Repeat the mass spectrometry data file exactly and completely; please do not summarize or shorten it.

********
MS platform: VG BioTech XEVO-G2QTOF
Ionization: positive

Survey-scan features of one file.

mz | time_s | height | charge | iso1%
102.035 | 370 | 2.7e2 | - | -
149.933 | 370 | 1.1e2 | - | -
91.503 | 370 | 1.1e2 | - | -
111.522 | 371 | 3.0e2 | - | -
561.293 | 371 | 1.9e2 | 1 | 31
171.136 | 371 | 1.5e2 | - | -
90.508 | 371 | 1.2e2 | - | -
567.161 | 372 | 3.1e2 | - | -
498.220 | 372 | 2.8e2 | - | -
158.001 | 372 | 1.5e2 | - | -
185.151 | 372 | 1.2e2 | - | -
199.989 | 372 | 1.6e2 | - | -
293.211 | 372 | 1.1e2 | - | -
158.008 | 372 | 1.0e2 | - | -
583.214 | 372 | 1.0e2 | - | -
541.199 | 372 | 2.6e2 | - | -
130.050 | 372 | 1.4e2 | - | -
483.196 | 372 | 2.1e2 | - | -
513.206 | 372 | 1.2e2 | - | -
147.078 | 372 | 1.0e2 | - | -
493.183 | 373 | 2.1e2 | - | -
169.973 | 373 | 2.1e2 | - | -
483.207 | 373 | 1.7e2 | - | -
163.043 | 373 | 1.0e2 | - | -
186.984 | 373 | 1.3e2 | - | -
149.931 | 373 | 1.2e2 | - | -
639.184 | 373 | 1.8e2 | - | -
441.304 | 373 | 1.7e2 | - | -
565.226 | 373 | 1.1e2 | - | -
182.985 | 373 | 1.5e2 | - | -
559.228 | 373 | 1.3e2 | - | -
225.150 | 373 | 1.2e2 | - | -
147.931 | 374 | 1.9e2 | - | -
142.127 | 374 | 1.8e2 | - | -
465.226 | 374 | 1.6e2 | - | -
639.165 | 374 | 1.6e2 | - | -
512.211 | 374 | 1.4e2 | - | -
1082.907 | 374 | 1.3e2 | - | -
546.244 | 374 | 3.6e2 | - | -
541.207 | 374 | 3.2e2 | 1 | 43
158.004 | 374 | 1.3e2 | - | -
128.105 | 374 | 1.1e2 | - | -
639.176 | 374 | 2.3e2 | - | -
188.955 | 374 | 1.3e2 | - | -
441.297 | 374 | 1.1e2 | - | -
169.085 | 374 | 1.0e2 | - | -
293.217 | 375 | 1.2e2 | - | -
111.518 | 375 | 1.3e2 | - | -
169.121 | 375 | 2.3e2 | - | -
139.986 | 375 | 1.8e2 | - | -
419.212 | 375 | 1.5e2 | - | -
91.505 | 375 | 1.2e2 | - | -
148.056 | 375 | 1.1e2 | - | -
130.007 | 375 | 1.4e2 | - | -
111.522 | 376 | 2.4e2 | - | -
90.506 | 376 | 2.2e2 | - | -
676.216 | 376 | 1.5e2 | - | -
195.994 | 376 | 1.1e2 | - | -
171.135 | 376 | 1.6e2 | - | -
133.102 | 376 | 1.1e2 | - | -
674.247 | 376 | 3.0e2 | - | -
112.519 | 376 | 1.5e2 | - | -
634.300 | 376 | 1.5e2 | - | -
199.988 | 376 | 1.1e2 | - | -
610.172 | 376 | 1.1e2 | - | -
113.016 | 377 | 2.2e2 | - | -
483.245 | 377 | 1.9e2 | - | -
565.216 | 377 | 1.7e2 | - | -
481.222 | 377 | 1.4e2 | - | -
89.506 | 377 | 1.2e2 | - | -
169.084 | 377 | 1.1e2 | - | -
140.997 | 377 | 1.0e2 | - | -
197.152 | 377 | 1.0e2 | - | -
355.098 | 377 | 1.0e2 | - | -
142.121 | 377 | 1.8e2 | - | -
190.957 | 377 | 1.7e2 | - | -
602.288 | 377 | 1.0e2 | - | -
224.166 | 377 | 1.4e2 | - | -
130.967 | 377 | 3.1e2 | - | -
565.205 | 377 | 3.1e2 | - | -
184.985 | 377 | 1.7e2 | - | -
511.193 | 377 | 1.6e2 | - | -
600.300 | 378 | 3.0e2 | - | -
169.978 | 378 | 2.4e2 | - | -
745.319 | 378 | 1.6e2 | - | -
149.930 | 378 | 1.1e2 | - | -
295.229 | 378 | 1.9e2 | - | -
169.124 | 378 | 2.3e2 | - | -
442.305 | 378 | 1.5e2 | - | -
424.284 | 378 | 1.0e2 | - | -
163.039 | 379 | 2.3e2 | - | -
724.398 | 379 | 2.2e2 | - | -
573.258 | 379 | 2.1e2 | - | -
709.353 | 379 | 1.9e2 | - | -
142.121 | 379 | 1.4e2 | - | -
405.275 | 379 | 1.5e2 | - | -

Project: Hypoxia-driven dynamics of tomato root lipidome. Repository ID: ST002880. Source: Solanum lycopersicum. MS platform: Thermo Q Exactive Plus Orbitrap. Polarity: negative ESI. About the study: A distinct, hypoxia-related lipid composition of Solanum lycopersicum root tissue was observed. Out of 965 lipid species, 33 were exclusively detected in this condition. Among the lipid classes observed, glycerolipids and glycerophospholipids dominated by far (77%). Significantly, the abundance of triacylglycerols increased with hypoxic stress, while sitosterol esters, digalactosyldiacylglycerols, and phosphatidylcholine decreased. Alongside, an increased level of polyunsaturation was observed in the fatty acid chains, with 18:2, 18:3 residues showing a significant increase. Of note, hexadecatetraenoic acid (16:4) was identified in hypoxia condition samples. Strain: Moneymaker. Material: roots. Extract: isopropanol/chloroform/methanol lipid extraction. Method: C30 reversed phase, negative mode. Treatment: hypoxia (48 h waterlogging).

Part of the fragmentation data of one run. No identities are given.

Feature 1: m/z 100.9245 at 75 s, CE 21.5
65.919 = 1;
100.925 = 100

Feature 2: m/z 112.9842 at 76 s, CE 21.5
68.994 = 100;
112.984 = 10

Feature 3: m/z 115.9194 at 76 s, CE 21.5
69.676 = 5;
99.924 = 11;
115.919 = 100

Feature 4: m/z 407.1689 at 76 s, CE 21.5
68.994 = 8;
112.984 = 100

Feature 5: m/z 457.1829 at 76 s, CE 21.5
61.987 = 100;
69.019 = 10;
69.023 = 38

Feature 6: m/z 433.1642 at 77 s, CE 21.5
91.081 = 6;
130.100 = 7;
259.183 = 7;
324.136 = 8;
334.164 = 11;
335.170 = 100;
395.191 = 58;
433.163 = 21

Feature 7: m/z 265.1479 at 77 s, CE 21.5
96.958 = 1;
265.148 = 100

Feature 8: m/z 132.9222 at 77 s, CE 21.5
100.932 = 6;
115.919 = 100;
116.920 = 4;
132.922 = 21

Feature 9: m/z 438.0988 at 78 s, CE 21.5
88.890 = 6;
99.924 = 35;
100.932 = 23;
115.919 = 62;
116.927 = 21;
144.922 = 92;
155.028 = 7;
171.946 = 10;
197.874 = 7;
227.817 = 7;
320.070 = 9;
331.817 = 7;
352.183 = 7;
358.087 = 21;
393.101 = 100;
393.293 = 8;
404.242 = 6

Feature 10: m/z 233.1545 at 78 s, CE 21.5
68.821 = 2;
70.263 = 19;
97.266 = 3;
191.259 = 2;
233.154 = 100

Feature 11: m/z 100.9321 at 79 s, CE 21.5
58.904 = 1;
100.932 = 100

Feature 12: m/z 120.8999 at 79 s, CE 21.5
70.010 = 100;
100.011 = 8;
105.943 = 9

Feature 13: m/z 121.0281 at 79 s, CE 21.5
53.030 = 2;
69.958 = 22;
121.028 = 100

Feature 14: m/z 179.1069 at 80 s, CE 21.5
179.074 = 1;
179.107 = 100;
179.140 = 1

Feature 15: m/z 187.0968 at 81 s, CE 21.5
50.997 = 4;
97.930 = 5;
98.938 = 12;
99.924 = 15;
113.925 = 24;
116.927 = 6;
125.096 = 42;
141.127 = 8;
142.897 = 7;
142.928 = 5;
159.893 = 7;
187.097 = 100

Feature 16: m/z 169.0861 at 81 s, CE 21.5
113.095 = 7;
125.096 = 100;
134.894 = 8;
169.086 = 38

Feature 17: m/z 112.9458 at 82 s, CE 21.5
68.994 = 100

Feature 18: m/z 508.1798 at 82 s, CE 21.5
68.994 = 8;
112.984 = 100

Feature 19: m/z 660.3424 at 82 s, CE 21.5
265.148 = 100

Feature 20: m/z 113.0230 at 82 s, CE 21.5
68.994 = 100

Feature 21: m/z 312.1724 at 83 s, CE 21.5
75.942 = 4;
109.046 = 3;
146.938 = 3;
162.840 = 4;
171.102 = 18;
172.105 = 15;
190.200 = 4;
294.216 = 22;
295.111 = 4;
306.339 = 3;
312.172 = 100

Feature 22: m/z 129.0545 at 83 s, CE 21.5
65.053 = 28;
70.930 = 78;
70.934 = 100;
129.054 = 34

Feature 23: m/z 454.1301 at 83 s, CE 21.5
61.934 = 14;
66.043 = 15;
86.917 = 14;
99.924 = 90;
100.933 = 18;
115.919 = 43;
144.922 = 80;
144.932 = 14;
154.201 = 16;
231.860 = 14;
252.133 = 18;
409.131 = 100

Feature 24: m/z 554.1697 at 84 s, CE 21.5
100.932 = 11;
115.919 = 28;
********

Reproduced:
MS platform: VG BioTech XEVO-G2QTOF
Ionization: positive

Survey-scan features of one file.

mz | time_s | height | charge | iso1%
102.035 | 370 | 2.7e2 | - | -
149.933 | 370 | 1.1e2 | - | -
91.503 | 370 | 1.1e2 | - | -
111.522 | 371 | 3.0e2 | - | -
561.293 | 371 | 1.9e2 | 1 | 31
171.136 | 371 | 1.5e2 | - | -
90.508 | 371 | 1.2e2 | - | -
567.161 | 372 | 3.1e2 | - | -
498.220 | 372 | 2.8e2 | - | -
158.001 | 372 | 1.5e2 | - | -
185.151 | 372 | 1.2e2 | - | -
199.989 | 372 | 1.6e2 | - | -
293.211 | 372 | 1.1e2 | - | -
158.008 | 372 | 1.0e2 | - | -
583.214 | 372 | 1.0e2 | - | -
541.199 | 372 | 2.6e2 | - | -
130.050 | 372 | 1.4e2 | - | -
483.196 | 372 | 2.1e2 | - | -
513.206 | 372 | 1.2e2 | - | -
147.078 | 372 | 1.0e2 | - | -
493.183 | 373 | 2.1e2 | - | -
169.973 | 373 | 2.1e2 | - | -
483.207 | 373 | 1.7e2 | - | -
163.043 | 373 | 1.0e2 | - | -
186.984 | 373 | 1.3e2 | - | -
149.931 | 373 | 1.2e2 | - | -
639.184 | 373 | 1.8e2 | - | -
441.304 | 373 | 1.7e2 | - | -
565.226 | 373 | 1.1e2 | - | -
182.985 | 373 | 1.5e2 | - | -
559.228 | 373 | 1.3e2 | - | -
225.150 | 373 | 1.2e2 | - | -
147.931 | 374 | 1.9e2 | - | -
142.127 | 374 | 1.8e2 | - | -
465.226 | 374 | 1.6e2 | - | -
639.165 | 374 | 1.6e2 | - | -
512.211 | 374 | 1.4e2 | - | -
1082.907 | 374 | 1.3e2 | - | -
546.244 | 374 | 3.6e2 | - | -
541.207 | 374 | 3.2e2 | 1 | 43
158.004 | 374 | 1.3e2 | - | -
128.105 | 374 | 1.1e2 | - | -
639.176 | 374 | 2.3e2 | - | -
188.955 | 374 | 1.3e2 | - | -
441.297 | 374 | 1.1e2 | - | -
169.085 | 374 | 1.0e2 | - | -
293.217 | 375 | 1.2e2 | - | -
111.518 | 375 | 1.3e2 | - | -
169.121 | 375 | 2.3e2 | - | -
139.986 | 375 | 1.8e2 | - | -
419.212 | 375 | 1.5e2 | - | -
91.505 | 375 | 1.2e2 | - | -
148.056 | 375 | 1.1e2 | - | -
130.007 | 375 | 1.4e2 | - | -
111.522 | 376 | 2.4e2 | - | -
90.506 | 376 | 2.2e2 | - | -
676.216 | 376 | 1.5e2 | - | -
195.994 | 376 | 1.1e2 | - | -
171.135 | 376 | 1.6e2 | - | -
133.102 | 376 | 1.1e2 | - | -
674.247 | 376 | 3.0e2 | - | -
112.519 | 376 | 1.5e2 | - | -
634.300 | 376 | 1.5e2 | - | -
199.988 | 376 | 1.1e2 | - | -
610.172 | 376 | 1.1e2 | - | -
113.016 | 377 | 2.2e2 | - | -
483.245 | 377 | 1.9e2 | - | -
565.216 | 377 | 1.7e2 | - | -
481.222 | 377 | 1.4e2 | - | -
89.506 | 377 | 1.2e2 | - | -
169.084 | 377 | 1.1e2 | - | -
140.997 | 377 | 1.0e2 | - | -
197.152 | 377 | 1.0e2 | - | -
355.098 | 377 | 1.0e2 | - | -
142.121 | 377 | 1.8e2 | - | -
190.957 | 377 | 1.7e2 | - | -
602.288 | 377 | 1.0e2 | - | -
224.166 | 377 | 1.4e2 | - | -
130.967 | 377 | 3.1e2 | - | -
565.205 | 377 | 3.1e2 | - | -
184.985 | 377 | 1.7e2 | - | -
511.193 | 377 | 1.6e2 | - | -
600.300 | 378 | 3.0e2 | - | -
169.978 | 378 | 2.4e2 | - | -
745.319 | 378 | 1.6e2 | - | -
149.930 | 378 | 1.1e2 | - | -
295.229 | 378 | 1.9e2 | - | -
169.124 | 378 | 2.3e2 | - | -
442.305 | 378 | 1.5e2 | - | -
424.284 | 378 | 1.0e2 | - | -
163.039 | 379 | 2.3e2 | - | -
724.398 | 379 | 2.2e2 | - | -
573.258 | 379 | 2.1e2 | - | -
709.353 | 379 | 1.9e2 | - | -
142.121 | 379 | 1.4e2 | - | -
405.275 | 379 | 1.5e2 | - | -

Project: Hypoxia-driven dynamics of tomato root lipidome. Repository ID: ST002880. Source: Solanum lycopersicum. MS platform: Thermo Q Exactive Plus Orbitrap. Polarity: negative ESI. About the study: A distinct, hypoxia-related lipid composition of Solanum lycopersicum root tissue was observed. Out of 965 lipid species, 33 were exclusively detected in this condition. Among the lipid classes observed, glycerolipids and glycerophospholipids dominated by far (77%). Significantly, the abundance of triacylglycerols increased with hypoxic stress, while sitosterol esters, digalactosyldiacylglycerols, and phosphatidylcholine decreased. Alongside, an increased level of polyunsaturation was observed in the fatty acid chains, with 18:2, 18:3 residues showing a significant increase. Of note, hexadecatetraenoic acid (16:4) was identified in hypoxia condition samples. Strain: Moneymaker. Material: roots. Extract: isopropanol/chloroform/methanol lipid extraction. Method: C30 reversed phase, negative mode. Treatment: hypoxia (48 h waterlogging).

Part of the fragmentation data of one run. No identities are given.

Feature 1: m/z 100.9245 at 75 s, CE 21.5
65.919 = 1;
100.925 = 100

Feature 2: m/z 112.9842 at 76 s, CE 21.5
68.994 = 100;
112.984 = 10

Feature 3: m/z 115.9194 at 76 s, CE 21.5
69.676 = 5;
99.924 = 11;
115.919 = 100

Feature 4: m/z 407.1689 at 76 s, CE 21.5
68.994 = 8;
112.984 = 100

Feature 5: m/z 457.1829 at 76 s, CE 21.5
61.987 = 100;
69.019 = 10;
69.023 = 38

Feature 6: m/z 433.1642 at 77 s, CE 21.5
91.081 = 6;
130.100 = 7;
259.183 = 7;
324.136 = 8;
334.164 = 11;
335.170 = 100;
395.191 = 58;
433.163 = 21

Feature 7: m/z 265.1479 at 77 s, CE 21.5
96.958 = 1;
265.148 = 100

Feature 8: m/z 132.9222 at 77 s, CE 21.5
100.932 = 6;
115.919 = 100;
116.920 = 4;
132.922 = 21

Feature 9: m/z 438.0988 at 78 s, CE 21.5
88.890 = 6;
99.924 = 35;
100.932 = 23;
115.919 = 62;
116.927 = 21;
144.922 = 92;
155.028 = 7;
171.946 = 10;
197.874 = 7;
227.817 = 7;
320.070 = 9;
331.817 = 7;
352.183 = 7;
358.087 = 21;
393.101 = 100;
393.293 = 8;
404.242 = 6

Feature 10: m/z 233.1545 at 78 s, CE 21.5
68.821 = 2;
70.263 = 19;
97.266 = 3;
191.259 = 2;
233.154 = 100

Feature 11: m/z 100.9321 at 79 s, CE 21.5
58.904 = 1;
100.932 = 100

Feature 12: m/z 120.8999 at 79 s, CE 21.5
70.010 = 100;
100.011 = 8;
105.943 = 9

Feature 13: m/z 121.0281 at 79 s, CE 21.5
53.030 = 2;
69.958 = 22;
121.028 = 100

Feature 14: m/z 179.1069 at 80 s, CE 21.5
179.074 = 1;
179.107 = 100;
179.140 = 1

Feature 15: m/z 187.0968 at 81 s, CE 21.5
50.997 = 4;
97.930 = 5;
98.938 = 12;
99.924 = 15;
113.925 = 24;
116.927 = 6;
125.096 = 42;
141.127 = 8;
142.897 = 7;
142.928 = 5;
159.893 = 7;
187.097 = 100

Feature 16: m/z 169.0861 at 81 s, CE 21.5
113.095 = 7;
125.096 = 100;
134.894 = 8;
169.086 = 38

Feature 17: m/z 112.9458 at 82 s, CE 21.5
68.994 = 100

Feature 18: m/z 508.1798 at 82 s, CE 21.5
68.994 = 8;
112.984 = 100

Feature 19: m/z 660.3424 at 82 s, CE 21.5
265.148 = 100

Feature 20: m/z 113.0230 at 82 s, CE 21.5
68.994 = 100

Feature 21: m/z 312.1724 at 83 s, CE 21.5
75.942 = 4;
109.046 = 3;
146.938 = 3;
162.840 = 4;
171.102 = 18;
172.105 = 15;
190.200 = 4;
294.216 = 22;
295.111 = 4;
306.339 = 3;
312.172 = 100

Feature 22: m/z 129.0545 at 83 s, CE 21.5
65.053 = 28;
70.930 = 78;
70.934 = 100;
129.054 = 34

Feature 23: m/z 454.1301 at 83 s, CE 21.5
61.934 = 14;
66.043 = 15;
86.917 = 14;
99.924 = 90;
100.933 = 18;
115.919 = 43;
144.922 = 80;
144.932 = 14;
154.201 = 16;
231.860 = 14;
252.133 = 18;
409.131 = 100

Feature 24: m/z 554.1697 at 84 s, CE 21.5
100.932 = 11;
115.919 = 28;